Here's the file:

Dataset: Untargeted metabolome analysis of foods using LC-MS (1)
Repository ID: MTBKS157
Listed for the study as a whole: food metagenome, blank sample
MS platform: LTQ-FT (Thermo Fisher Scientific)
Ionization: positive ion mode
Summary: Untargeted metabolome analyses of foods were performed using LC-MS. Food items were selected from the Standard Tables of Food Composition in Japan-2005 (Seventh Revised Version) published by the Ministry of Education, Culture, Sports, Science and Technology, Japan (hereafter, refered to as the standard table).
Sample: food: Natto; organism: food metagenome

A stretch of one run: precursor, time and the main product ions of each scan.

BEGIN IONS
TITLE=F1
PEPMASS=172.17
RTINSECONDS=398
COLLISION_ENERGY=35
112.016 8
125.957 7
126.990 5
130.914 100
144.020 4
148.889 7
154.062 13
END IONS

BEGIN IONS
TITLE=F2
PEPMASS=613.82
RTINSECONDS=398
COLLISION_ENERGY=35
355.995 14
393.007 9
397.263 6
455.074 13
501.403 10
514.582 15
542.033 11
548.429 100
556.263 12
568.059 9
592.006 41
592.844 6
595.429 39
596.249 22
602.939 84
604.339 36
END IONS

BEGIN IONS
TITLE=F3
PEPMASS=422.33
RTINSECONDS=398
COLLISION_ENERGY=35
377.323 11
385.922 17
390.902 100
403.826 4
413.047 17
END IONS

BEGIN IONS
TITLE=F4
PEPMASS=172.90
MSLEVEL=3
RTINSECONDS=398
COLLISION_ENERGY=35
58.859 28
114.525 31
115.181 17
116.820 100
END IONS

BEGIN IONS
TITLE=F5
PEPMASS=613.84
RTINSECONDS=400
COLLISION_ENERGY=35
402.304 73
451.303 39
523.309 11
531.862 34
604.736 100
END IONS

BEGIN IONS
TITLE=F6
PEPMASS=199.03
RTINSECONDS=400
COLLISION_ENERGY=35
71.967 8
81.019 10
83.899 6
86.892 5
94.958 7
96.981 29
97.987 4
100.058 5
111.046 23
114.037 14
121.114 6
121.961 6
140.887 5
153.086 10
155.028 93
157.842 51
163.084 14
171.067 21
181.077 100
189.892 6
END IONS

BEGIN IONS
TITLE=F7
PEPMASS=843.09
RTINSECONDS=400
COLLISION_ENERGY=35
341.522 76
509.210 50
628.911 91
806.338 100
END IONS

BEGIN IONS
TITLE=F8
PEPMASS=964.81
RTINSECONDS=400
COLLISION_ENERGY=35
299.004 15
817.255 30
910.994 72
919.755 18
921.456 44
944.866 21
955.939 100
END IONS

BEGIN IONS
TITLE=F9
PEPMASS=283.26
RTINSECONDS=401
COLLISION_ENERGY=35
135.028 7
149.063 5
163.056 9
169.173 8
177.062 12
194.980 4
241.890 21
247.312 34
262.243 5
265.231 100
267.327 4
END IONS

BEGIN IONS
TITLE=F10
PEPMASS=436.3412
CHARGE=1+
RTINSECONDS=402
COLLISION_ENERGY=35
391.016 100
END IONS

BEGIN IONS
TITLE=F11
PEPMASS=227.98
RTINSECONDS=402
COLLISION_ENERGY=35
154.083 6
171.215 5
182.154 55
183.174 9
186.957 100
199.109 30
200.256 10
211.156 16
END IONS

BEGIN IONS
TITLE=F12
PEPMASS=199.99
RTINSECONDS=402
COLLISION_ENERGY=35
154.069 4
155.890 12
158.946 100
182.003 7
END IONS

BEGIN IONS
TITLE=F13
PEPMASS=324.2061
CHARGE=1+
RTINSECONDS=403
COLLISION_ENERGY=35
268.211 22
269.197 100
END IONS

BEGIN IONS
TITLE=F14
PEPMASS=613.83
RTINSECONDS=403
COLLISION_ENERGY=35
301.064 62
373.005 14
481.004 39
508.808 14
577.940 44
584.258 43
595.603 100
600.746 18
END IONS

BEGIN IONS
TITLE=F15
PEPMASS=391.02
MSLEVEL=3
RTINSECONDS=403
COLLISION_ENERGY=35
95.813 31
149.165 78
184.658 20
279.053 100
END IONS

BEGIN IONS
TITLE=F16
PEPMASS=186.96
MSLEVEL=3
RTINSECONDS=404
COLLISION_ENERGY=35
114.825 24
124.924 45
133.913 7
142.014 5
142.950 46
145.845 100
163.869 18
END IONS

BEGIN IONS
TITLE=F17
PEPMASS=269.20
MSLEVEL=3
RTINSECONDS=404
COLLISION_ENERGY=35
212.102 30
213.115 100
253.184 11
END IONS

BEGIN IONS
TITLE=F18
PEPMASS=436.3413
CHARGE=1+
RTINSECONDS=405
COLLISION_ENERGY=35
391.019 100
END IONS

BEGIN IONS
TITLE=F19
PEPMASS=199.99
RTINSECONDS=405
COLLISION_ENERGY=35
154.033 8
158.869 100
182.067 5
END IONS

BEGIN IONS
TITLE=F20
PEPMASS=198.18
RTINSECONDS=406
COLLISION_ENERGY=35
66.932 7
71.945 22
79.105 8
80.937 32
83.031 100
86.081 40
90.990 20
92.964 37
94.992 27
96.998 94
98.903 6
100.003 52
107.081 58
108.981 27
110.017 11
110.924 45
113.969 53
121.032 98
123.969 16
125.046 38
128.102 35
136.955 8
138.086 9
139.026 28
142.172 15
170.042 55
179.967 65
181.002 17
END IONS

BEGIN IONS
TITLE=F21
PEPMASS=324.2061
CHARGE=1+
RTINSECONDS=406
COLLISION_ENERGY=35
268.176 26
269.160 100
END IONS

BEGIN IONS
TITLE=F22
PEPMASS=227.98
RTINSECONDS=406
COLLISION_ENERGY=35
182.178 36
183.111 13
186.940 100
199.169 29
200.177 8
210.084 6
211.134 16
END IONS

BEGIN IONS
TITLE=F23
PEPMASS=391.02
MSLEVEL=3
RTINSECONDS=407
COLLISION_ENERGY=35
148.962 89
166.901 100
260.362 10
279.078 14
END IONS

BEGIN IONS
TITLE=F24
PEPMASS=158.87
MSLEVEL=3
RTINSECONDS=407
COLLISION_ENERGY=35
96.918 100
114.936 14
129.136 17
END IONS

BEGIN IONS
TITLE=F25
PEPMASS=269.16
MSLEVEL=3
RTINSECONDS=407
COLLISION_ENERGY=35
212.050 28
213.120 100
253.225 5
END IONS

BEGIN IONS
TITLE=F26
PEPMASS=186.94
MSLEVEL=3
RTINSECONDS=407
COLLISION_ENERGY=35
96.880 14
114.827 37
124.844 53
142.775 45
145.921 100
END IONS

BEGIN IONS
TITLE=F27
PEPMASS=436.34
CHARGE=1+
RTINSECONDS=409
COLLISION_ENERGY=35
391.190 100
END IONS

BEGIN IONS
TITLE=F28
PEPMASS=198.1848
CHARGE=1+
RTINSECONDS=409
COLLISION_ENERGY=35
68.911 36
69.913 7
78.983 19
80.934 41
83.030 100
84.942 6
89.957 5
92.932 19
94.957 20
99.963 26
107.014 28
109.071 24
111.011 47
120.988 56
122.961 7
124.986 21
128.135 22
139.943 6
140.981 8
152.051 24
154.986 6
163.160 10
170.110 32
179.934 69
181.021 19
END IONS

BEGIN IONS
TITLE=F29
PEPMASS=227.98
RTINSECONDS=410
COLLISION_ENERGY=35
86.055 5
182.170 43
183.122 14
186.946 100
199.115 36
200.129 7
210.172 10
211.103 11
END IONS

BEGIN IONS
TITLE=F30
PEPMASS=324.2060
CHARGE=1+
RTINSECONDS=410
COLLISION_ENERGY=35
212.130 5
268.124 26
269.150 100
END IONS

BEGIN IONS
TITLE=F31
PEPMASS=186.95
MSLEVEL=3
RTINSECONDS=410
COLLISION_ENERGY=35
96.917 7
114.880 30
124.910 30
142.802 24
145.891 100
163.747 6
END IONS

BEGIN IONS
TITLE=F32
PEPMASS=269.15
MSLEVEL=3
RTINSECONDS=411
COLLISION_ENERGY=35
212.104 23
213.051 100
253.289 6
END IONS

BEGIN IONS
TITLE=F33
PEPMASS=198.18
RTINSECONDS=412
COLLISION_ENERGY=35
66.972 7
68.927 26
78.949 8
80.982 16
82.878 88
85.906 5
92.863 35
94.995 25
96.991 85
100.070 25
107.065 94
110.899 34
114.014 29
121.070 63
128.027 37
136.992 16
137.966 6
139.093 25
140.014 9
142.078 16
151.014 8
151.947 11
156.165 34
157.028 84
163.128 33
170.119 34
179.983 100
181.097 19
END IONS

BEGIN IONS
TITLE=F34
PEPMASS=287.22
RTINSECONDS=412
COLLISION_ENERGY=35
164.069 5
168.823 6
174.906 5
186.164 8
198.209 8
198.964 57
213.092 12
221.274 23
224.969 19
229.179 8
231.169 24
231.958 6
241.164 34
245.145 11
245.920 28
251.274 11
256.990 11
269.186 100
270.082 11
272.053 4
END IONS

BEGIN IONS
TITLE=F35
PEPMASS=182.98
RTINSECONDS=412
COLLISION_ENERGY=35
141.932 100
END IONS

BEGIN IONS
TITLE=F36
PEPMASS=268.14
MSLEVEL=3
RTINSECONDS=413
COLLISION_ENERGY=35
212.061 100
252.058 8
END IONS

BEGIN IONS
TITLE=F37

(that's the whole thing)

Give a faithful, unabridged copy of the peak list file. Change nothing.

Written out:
Dataset: Untargeted metabolome analysis of foods using LC-MS (1)
Repository ID: MTBKS157
Listed for the study as a whole: food metagenome, blank sample
MS platform: LTQ-FT (Thermo Fisher Scientific)
Ionization: positive ion mode
Summary: Untargeted metabolome analyses of foods were performed using LC-MS. Food items were selected from the Standard Tables of Food Composition in Japan-2005 (Seventh Revised Version) published by the Ministry of Education, Culture, Sports, Science and Technology, Japan (hereafter, refered to as the standard table).
Sample: food: Natto; organism: food metagenome

A stretch of one run: precursor, time and the main product ions of each scan.

BEGIN IONS
TITLE=F1
PEPMASS=172.17
RTINSECONDS=398
COLLISION_ENERGY=35
112.016 8
125.957 7
126.990 5
130.914 100
144.020 4
148.889 7
154.062 13
END IONS

BEGIN IONS
TITLE=F2
PEPMASS=613.82
RTINSECONDS=398
COLLISION_ENERGY=35
355.995 14
393.007 9
397.263 6
455.074 13
501.403 10
514.582 15
542.033 11
548.429 100
556.263 12
568.059 9
592.006 41
592.844 6
595.429 39
596.249 22
602.939 84
604.339 36
END IONS

BEGIN IONS
TITLE=F3
PEPMASS=422.33
RTINSECONDS=398
COLLISION_ENERGY=35
377.323 11
385.922 17
390.902 100
403.826 4
413.047 17
END IONS

BEGIN IONS
TITLE=F4
PEPMASS=172.90
MSLEVEL=3
RTINSECONDS=398
COLLISION_ENERGY=35
58.859 28
114.525 31
115.181 17
116.820 100
END IONS

BEGIN IONS
TITLE=F5
PEPMASS=613.84
RTINSECONDS=400
COLLISION_ENERGY=35
402.304 73
451.303 39
523.309 11
531.862 34
604.736 100
END IONS

BEGIN IONS
TITLE=F6
PEPMASS=199.03
RTINSECONDS=400
COLLISION_ENERGY=35
71.967 8
81.019 10
83.899 6
86.892 5
94.958 7
96.981 29
97.987 4
100.058 5
111.046 23
114.037 14
121.114 6
121.961 6
140.887 5
153.086 10
155.028 93
157.842 51
163.084 14
171.067 21
181.077 100
189.892 6
END IONS

BEGIN IONS
TITLE=F7
PEPMASS=843.09
RTINSECONDS=400
COLLISION_ENERGY=35
341.522 76
509.210 50
628.911 91
806.338 100
END IONS

BEGIN IONS
TITLE=F8
PEPMASS=964.81
RTINSECONDS=400
COLLISION_ENERGY=35
299.004 15
817.255 30
910.994 72
919.755 18
921.456 44
944.866 21
955.939 100
END IONS

BEGIN IONS
TITLE=F9
PEPMASS=283.26
RTINSECONDS=401
COLLISION_ENERGY=35
135.028 7
149.063 5
163.056 9
169.173 8
177.062 12
194.980 4
241.890 21
247.312 34
262.243 5
265.231 100
267.327 4
END IONS

BEGIN IONS
TITLE=F10
PEPMASS=436.3412
CHARGE=1+
RTINSECONDS=402
COLLISION_ENERGY=35
391.016 100
END IONS

BEGIN IONS
TITLE=F11
PEPMASS=227.98
RTINSECONDS=402
COLLISION_ENERGY=35
154.083 6
171.215 5
182.154 55
183.174 9
186.957 100
199.109 30
200.256 10
211.156 16
END IONS

BEGIN IONS
TITLE=F12
PEPMASS=199.99
RTINSECONDS=402
COLLISION_ENERGY=35
154.069 4
155.890 12
158.946 100
182.003 7
END IONS

BEGIN IONS
TITLE=F13
PEPMASS=324.2061
CHARGE=1+
RTINSECONDS=403
COLLISION_ENERGY=35
268.211 22
269.197 100
END IONS

BEGIN IONS
TITLE=F14
PEPMASS=613.83
RTINSECONDS=403
COLLISION_ENERGY=35
301.064 62
373.005 14
481.004 39
508.808 14
577.940 44
584.258 43
595.603 100
600.746 18
END IONS

BEGIN IONS
TITLE=F15
PEPMASS=391.02
MSLEVEL=3
RTINSECONDS=403
COLLISION_ENERGY=35
95.813 31
149.165 78
184.658 20
279.053 100
END IONS

BEGIN IONS
TITLE=F16
PEPMASS=186.96
MSLEVEL=3
RTINSECONDS=404
COLLISION_ENERGY=35
114.825 24
124.924 45
133.913 7
142.014 5
142.950 46
145.845 100
163.869 18
END IONS

BEGIN IONS
TITLE=F17
PEPMASS=269.20
MSLEVEL=3
RTINSECONDS=404
COLLISION_ENERGY=35
212.102 30
213.115 100
253.184 11
END IONS

BEGIN IONS
TITLE=F18
PEPMASS=436.3413
CHARGE=1+
RTINSECONDS=405
COLLISION_ENERGY=35
391.019 100
END IONS

BEGIN IONS
TITLE=F19
PEPMASS=199.99
RTINSECONDS=405
COLLISION_ENERGY=35
154.033 8
158.869 100
182.067 5
END IONS

BEGIN IONS
TITLE=F20
PEPMASS=198.18
RTINSECONDS=406
COLLISION_ENERGY=35
66.932 7
71.945 22
79.105 8
80.937 32
83.031 100
86.081 40
90.990 20
92.964 37
94.992 27
96.998 94
98.903 6
100.003 52
107.081 58
108.981 27
110.017 11
110.924 45
113.969 53
121.032 98
123.969 16
125.046 38
128.102 35
136.955 8
138.086 9
139.026 28
142.172 15
170.042 55
179.967 65
181.002 17
END IONS

BEGIN IONS
TITLE=F21
PEPMASS=324.2061
CHARGE=1+
RTINSECONDS=406
COLLISION_ENERGY=35
268.176 26
269.160 100
END IONS

BEGIN IONS
TITLE=F22
PEPMASS=227.98
RTINSECONDS=406
COLLISION_ENERGY=35
182.178 36
183.111 13
186.940 100
199.169 29
200.177 8
210.084 6
211.134 16
END IONS

BEGIN IONS
TITLE=F23
PEPMASS=391.02
MSLEVEL=3
RTINSECONDS=407
COLLISION_ENERGY=35
148.962 89
166.901 100
260.362 10
279.078 14
END IONS

BEGIN IONS
TITLE=F24
PEPMASS=158.87
MSLEVEL=3
RTINSECONDS=407
COLLISION_ENERGY=35
96.918 100
114.936 14
129.136 17
END IONS

BEGIN IONS
TITLE=F25
PEPMASS=269.16
MSLEVEL=3
RTINSECONDS=407
COLLISION_ENERGY=35
212.050 28
213.120 100
253.225 5
END IONS

BEGIN IONS
TITLE=F26
PEPMASS=186.94
MSLEVEL=3
RTINSECONDS=407
COLLISION_ENERGY=35
96.880 14
114.827 37
124.844 53
142.775 45
145.921 100
END IONS

BEGIN IONS
TITLE=F27
PEPMASS=436.34
CHARGE=1+
RTINSECONDS=409
COLLISION_ENERGY=35
391.190 100
END IONS

BEGIN IONS
TITLE=F28
PEPMASS=198.1848
CHARGE=1+
RTINSECONDS=409
COLLISION_ENERGY=35
68.911 36
69.913 7
78.983 19
80.934 41
83.030 100
84.942 6
89.957 5
92.932 19
94.957 20
99.963 26
107.014 28
109.071 24
111.011 47
120.988 56
122.961 7
124.986 21
128.135 22
139.943 6
140.981 8
152.051 24
154.986 6
163.160 10
170.110 32
179.934 69
181.021 19
END IONS

BEGIN IONS
TITLE=F29
PEPMASS=227.98
RTINSECONDS=410
COLLISION_ENERGY=35
86.055 5
182.170 43
183.122 14
186.946 100
199.115 36
200.129 7
210.172 10
211.103 11
END IONS

BEGIN IONS
TITLE=F30
PEPMASS=324.2060
CHARGE=1+
RTINSECONDS=410
COLLISION_ENERGY=35
212.130 5
268.124 26
269.150 100
END IONS

BEGIN IONS
TITLE=F31
PEPMASS=186.95
MSLEVEL=3
RTINSECONDS=410
COLLISION_ENERGY=35
96.917 7
114.880 30
124.910 30
142.802 24
145.891 100
163.747 6
END IONS

BEGIN IONS
TITLE=F32
PEPMASS=269.15
MSLEVEL=3
RTINSECONDS=411
COLLISION_ENERGY=35
212.104 23
213.051 100
253.289 6
END IONS

BEGIN IONS
TITLE=F33
PEPMASS=198.18
RTINSECONDS=412
COLLISION_ENERGY=35
66.972 7
68.927 26
78.949 8
80.982 16
82.878 88
85.906 5
92.863 35
94.995 25
96.991 85
100.070 25
107.065 94
110.899 34
114.014 29
121.070 63
128.027 37
136.992 16
137.966 6
139.093 25
140.014 9
142.078 16
151.014 8
151.947 11
156.165 34
157.028 84
163.128 33
170.119 34
179.983 100
181.097 19
END IONS

BEGIN IONS
TITLE=F34
PEPMASS=287.22
RTINSECONDS=412
COLLISION_ENERGY=35
164.069 5
168.823 6
174.906 5
186.164 8
198.209 8
198.964 57
213.092 12
221.274 23
224.969 19
229.179 8
231.169 24
231.958 6
241.164 34
245.145 11
245.920 28
251.274 11
256.990 11
269.186 100
270.082 11
272.053 4
END IONS

BEGIN IONS
TITLE=F35
PEPMASS=182.98
RTINSECONDS=412
COLLISION_ENERGY=35
141.932 100
END IONS

BEGIN IONS
TITLE=F36
PEPMASS=268.14
MSLEVEL=3
RTINSECONDS=413
COLLISION_ENERGY=35
212.061 100
252.058 8
END IONS

BEGIN IONS
TITLE=F37